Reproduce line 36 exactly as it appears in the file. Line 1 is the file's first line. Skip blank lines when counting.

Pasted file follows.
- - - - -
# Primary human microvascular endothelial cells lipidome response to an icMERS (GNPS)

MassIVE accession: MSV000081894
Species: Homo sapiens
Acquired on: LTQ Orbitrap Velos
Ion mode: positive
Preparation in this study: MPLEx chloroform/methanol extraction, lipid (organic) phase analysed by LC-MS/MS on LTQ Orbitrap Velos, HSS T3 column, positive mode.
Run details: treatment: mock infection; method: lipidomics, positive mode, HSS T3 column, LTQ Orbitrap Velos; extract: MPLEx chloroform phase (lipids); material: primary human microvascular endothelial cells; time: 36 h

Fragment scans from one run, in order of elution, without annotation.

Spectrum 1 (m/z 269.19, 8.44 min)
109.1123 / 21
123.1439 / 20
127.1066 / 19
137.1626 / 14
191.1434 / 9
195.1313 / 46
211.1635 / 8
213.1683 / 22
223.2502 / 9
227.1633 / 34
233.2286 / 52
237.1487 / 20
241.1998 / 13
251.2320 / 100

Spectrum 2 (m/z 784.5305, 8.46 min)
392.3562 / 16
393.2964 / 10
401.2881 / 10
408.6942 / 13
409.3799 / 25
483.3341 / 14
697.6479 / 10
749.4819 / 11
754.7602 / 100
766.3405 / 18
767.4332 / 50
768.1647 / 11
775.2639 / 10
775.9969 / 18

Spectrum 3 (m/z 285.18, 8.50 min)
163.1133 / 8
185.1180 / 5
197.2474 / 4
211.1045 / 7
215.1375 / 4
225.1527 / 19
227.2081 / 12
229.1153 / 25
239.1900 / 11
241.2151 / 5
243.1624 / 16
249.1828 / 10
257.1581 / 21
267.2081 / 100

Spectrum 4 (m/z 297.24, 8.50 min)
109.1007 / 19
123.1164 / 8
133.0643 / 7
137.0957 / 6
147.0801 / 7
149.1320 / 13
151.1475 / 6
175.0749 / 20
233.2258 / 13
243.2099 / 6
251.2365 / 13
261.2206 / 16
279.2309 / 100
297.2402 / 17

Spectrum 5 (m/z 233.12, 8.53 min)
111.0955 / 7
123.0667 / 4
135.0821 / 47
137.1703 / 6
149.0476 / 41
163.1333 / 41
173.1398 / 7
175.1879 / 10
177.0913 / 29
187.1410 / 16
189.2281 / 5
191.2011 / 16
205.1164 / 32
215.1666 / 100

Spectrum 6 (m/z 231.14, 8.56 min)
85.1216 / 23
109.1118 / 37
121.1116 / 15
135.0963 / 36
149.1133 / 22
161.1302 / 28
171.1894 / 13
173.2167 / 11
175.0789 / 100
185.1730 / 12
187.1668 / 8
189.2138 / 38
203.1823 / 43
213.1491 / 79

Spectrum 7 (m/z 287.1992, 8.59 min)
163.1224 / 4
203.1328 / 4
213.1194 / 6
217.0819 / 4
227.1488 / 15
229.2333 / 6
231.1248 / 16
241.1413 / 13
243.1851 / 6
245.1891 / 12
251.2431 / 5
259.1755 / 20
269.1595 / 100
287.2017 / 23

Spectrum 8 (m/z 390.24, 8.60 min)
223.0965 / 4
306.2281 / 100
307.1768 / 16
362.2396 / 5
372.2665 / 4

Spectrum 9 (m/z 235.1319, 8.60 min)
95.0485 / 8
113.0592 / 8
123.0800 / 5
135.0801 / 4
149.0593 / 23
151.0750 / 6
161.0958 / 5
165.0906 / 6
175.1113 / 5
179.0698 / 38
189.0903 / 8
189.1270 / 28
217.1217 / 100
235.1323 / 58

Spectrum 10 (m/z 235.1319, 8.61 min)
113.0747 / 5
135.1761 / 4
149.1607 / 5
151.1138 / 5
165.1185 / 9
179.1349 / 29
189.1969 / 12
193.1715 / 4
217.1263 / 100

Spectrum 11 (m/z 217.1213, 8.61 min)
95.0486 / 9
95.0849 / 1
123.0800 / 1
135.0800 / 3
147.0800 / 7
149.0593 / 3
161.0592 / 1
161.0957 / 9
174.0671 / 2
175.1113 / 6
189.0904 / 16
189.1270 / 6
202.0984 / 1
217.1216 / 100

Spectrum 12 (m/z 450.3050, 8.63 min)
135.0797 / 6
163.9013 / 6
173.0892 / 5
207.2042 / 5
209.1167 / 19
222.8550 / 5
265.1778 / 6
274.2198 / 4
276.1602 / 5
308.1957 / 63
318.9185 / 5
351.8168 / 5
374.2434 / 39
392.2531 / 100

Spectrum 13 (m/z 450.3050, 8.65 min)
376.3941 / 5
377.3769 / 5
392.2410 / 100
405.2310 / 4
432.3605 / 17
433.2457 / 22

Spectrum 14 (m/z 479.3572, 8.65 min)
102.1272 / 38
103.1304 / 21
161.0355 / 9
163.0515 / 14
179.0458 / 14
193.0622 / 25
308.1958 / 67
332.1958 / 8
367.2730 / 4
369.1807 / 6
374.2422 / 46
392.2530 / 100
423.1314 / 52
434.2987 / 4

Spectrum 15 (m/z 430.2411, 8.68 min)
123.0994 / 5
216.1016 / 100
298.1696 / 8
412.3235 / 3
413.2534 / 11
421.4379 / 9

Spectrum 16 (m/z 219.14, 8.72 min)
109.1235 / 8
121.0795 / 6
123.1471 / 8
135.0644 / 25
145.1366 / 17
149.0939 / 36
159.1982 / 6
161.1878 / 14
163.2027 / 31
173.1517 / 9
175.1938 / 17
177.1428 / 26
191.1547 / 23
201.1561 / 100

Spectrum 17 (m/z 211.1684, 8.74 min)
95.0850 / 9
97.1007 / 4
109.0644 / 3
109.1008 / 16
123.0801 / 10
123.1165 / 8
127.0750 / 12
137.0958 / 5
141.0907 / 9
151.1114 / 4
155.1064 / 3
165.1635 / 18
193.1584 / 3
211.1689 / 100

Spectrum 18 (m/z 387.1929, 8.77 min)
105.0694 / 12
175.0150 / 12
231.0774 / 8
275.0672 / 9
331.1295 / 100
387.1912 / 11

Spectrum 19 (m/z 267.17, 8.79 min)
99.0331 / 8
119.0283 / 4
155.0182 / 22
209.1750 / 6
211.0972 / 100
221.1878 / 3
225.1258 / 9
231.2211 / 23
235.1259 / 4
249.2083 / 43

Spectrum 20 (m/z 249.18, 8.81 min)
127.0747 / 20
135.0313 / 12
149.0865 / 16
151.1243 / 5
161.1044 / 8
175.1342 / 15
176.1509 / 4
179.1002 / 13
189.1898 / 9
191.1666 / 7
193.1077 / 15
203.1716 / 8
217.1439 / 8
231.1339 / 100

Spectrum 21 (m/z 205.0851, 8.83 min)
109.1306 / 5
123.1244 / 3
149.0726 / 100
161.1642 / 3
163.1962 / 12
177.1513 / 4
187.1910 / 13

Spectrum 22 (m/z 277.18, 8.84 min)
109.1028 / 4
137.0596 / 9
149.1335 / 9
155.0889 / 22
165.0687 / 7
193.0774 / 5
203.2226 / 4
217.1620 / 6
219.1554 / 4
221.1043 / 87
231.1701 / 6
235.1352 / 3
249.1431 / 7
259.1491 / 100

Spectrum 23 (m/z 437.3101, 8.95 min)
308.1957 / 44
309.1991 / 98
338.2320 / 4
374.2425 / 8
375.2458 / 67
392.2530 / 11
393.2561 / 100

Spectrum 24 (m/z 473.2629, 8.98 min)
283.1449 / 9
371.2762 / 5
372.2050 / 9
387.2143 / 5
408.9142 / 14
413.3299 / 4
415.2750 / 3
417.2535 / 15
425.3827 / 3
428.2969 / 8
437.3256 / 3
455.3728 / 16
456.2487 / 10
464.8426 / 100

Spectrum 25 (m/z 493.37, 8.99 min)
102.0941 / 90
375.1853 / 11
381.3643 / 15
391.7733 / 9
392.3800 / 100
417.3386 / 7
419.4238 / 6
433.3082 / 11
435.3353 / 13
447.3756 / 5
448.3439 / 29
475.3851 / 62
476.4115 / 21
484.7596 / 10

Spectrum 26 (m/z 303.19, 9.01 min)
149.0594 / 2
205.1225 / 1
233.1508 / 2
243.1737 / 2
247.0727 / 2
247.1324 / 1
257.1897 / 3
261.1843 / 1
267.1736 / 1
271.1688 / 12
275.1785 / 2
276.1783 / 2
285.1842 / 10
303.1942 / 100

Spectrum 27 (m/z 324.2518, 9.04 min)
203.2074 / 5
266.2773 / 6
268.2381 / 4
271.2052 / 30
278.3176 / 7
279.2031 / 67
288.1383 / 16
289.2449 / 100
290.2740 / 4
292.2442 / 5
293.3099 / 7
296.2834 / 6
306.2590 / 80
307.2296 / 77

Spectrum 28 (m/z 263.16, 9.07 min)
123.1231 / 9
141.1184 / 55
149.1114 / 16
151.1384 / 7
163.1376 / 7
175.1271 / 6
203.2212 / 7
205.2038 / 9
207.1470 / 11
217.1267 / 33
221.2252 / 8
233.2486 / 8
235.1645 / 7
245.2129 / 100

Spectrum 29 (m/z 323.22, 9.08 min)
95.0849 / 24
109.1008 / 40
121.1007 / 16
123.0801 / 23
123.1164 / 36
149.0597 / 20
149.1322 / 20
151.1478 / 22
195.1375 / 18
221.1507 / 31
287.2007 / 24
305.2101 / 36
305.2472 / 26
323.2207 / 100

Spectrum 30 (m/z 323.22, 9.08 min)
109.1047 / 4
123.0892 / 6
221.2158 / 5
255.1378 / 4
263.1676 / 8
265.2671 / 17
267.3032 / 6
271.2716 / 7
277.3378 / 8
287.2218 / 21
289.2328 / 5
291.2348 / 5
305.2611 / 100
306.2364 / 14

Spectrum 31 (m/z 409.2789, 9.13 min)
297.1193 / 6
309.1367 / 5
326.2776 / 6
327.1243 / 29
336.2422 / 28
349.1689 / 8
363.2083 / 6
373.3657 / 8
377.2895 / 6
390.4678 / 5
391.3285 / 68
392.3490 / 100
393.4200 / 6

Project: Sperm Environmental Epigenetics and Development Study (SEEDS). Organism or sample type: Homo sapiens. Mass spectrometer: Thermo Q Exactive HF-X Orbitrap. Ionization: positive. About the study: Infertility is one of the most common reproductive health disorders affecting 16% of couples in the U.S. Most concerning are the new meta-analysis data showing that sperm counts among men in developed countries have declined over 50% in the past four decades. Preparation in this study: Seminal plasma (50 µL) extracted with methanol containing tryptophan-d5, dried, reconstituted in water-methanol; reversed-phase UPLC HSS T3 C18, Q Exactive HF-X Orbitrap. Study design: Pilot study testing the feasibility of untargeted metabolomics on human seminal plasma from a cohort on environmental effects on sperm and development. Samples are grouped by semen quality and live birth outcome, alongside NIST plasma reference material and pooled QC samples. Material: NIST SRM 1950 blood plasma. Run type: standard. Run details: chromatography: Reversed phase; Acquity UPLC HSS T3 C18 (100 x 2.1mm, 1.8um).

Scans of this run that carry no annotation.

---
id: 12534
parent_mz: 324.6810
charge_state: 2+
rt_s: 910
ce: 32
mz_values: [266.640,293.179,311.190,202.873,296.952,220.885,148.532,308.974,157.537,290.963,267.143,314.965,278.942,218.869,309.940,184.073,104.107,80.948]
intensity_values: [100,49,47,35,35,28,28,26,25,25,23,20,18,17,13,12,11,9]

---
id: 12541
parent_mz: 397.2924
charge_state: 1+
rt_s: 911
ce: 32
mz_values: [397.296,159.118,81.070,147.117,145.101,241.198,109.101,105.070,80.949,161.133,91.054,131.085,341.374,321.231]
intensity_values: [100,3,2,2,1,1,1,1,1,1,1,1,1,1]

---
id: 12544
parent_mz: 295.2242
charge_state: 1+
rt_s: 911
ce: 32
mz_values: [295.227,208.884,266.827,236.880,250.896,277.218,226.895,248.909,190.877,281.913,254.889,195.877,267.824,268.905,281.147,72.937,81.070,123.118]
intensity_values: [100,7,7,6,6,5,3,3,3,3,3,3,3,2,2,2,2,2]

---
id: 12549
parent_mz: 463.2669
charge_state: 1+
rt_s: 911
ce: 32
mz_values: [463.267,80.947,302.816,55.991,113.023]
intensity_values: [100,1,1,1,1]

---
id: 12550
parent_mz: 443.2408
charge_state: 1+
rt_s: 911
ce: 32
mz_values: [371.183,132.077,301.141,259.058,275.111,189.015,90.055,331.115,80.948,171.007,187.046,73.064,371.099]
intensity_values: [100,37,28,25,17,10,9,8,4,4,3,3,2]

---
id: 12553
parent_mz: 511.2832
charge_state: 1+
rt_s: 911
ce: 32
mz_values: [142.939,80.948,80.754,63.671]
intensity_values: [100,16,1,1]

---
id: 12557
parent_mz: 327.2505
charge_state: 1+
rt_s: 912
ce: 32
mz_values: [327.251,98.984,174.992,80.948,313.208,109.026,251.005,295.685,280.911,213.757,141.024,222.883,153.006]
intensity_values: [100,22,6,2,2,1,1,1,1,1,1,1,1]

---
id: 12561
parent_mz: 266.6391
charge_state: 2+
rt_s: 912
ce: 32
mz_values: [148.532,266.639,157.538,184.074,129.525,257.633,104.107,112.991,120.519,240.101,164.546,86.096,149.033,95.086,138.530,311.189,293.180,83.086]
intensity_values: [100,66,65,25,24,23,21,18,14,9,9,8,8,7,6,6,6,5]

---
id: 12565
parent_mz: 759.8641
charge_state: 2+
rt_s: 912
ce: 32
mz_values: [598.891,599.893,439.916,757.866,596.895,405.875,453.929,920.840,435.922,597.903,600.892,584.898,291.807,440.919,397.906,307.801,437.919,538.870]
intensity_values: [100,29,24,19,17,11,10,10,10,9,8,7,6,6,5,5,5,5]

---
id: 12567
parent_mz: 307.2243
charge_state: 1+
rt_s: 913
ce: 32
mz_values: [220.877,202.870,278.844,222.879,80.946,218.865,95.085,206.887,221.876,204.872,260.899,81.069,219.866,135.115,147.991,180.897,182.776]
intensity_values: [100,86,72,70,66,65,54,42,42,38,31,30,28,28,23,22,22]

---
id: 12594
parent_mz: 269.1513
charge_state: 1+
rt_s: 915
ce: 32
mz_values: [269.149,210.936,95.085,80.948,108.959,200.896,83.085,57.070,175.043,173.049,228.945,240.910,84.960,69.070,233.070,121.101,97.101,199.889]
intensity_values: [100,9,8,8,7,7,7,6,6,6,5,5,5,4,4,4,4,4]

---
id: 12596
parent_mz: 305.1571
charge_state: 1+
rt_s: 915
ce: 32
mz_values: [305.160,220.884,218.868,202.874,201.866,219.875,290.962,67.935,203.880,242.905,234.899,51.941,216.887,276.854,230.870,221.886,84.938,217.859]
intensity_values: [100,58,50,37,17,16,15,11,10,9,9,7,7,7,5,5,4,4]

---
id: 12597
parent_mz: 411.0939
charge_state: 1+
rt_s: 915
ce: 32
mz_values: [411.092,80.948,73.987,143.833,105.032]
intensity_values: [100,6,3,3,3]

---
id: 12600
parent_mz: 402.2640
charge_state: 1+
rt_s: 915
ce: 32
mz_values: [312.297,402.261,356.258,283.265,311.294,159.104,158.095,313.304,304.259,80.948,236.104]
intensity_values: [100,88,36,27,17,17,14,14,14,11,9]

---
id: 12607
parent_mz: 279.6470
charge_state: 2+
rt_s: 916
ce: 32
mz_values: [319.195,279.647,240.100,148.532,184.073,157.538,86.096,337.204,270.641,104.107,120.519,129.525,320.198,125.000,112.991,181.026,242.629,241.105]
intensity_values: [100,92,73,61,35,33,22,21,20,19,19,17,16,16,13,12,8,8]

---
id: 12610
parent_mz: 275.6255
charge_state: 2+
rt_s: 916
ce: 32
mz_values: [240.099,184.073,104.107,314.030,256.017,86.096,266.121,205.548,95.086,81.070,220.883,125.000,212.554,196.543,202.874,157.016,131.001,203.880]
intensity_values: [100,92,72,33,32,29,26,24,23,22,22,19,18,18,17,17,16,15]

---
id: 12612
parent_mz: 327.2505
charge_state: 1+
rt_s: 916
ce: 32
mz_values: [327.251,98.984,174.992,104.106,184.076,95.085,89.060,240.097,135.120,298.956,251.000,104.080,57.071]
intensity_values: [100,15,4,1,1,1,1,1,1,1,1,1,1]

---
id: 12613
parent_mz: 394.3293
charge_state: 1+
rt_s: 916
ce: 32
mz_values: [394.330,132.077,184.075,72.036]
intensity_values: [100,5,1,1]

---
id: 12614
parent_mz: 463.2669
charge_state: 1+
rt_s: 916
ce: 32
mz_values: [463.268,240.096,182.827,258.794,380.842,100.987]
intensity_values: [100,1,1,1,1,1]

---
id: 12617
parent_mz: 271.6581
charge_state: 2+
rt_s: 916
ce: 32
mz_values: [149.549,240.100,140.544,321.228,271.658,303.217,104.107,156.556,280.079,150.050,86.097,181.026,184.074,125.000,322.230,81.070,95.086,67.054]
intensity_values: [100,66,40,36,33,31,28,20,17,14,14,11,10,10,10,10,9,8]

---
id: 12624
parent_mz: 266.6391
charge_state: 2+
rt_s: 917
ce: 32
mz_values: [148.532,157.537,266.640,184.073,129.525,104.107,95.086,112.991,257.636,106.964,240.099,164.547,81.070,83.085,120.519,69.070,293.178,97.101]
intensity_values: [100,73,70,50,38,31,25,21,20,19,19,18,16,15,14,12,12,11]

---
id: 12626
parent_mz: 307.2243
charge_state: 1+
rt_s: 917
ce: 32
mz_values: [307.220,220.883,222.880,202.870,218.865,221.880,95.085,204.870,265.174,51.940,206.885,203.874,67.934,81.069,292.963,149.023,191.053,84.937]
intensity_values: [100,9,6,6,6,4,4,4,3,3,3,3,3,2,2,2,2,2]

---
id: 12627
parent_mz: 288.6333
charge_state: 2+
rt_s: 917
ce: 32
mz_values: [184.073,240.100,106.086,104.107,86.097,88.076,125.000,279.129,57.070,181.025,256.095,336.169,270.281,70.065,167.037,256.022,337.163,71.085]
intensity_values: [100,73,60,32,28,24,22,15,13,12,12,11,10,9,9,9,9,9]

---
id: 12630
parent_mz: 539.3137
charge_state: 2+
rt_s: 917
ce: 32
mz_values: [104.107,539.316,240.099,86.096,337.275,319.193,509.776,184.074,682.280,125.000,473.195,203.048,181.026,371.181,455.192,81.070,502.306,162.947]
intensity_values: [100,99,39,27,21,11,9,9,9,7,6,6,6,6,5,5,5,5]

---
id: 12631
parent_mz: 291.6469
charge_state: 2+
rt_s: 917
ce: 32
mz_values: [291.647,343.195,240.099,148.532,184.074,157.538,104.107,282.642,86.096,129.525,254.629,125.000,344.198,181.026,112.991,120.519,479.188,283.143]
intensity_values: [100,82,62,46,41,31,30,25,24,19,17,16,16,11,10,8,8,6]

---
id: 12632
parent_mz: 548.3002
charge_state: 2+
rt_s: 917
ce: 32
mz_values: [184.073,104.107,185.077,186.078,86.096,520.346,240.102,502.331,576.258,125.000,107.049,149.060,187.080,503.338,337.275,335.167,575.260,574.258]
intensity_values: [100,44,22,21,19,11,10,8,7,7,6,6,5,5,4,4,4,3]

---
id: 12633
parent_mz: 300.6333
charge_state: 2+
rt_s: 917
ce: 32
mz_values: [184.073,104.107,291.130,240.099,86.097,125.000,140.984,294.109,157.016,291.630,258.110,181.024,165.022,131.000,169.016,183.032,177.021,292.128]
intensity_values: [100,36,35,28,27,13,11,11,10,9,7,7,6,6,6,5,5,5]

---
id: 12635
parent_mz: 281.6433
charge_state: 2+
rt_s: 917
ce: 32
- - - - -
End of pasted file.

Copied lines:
768.1647 / 11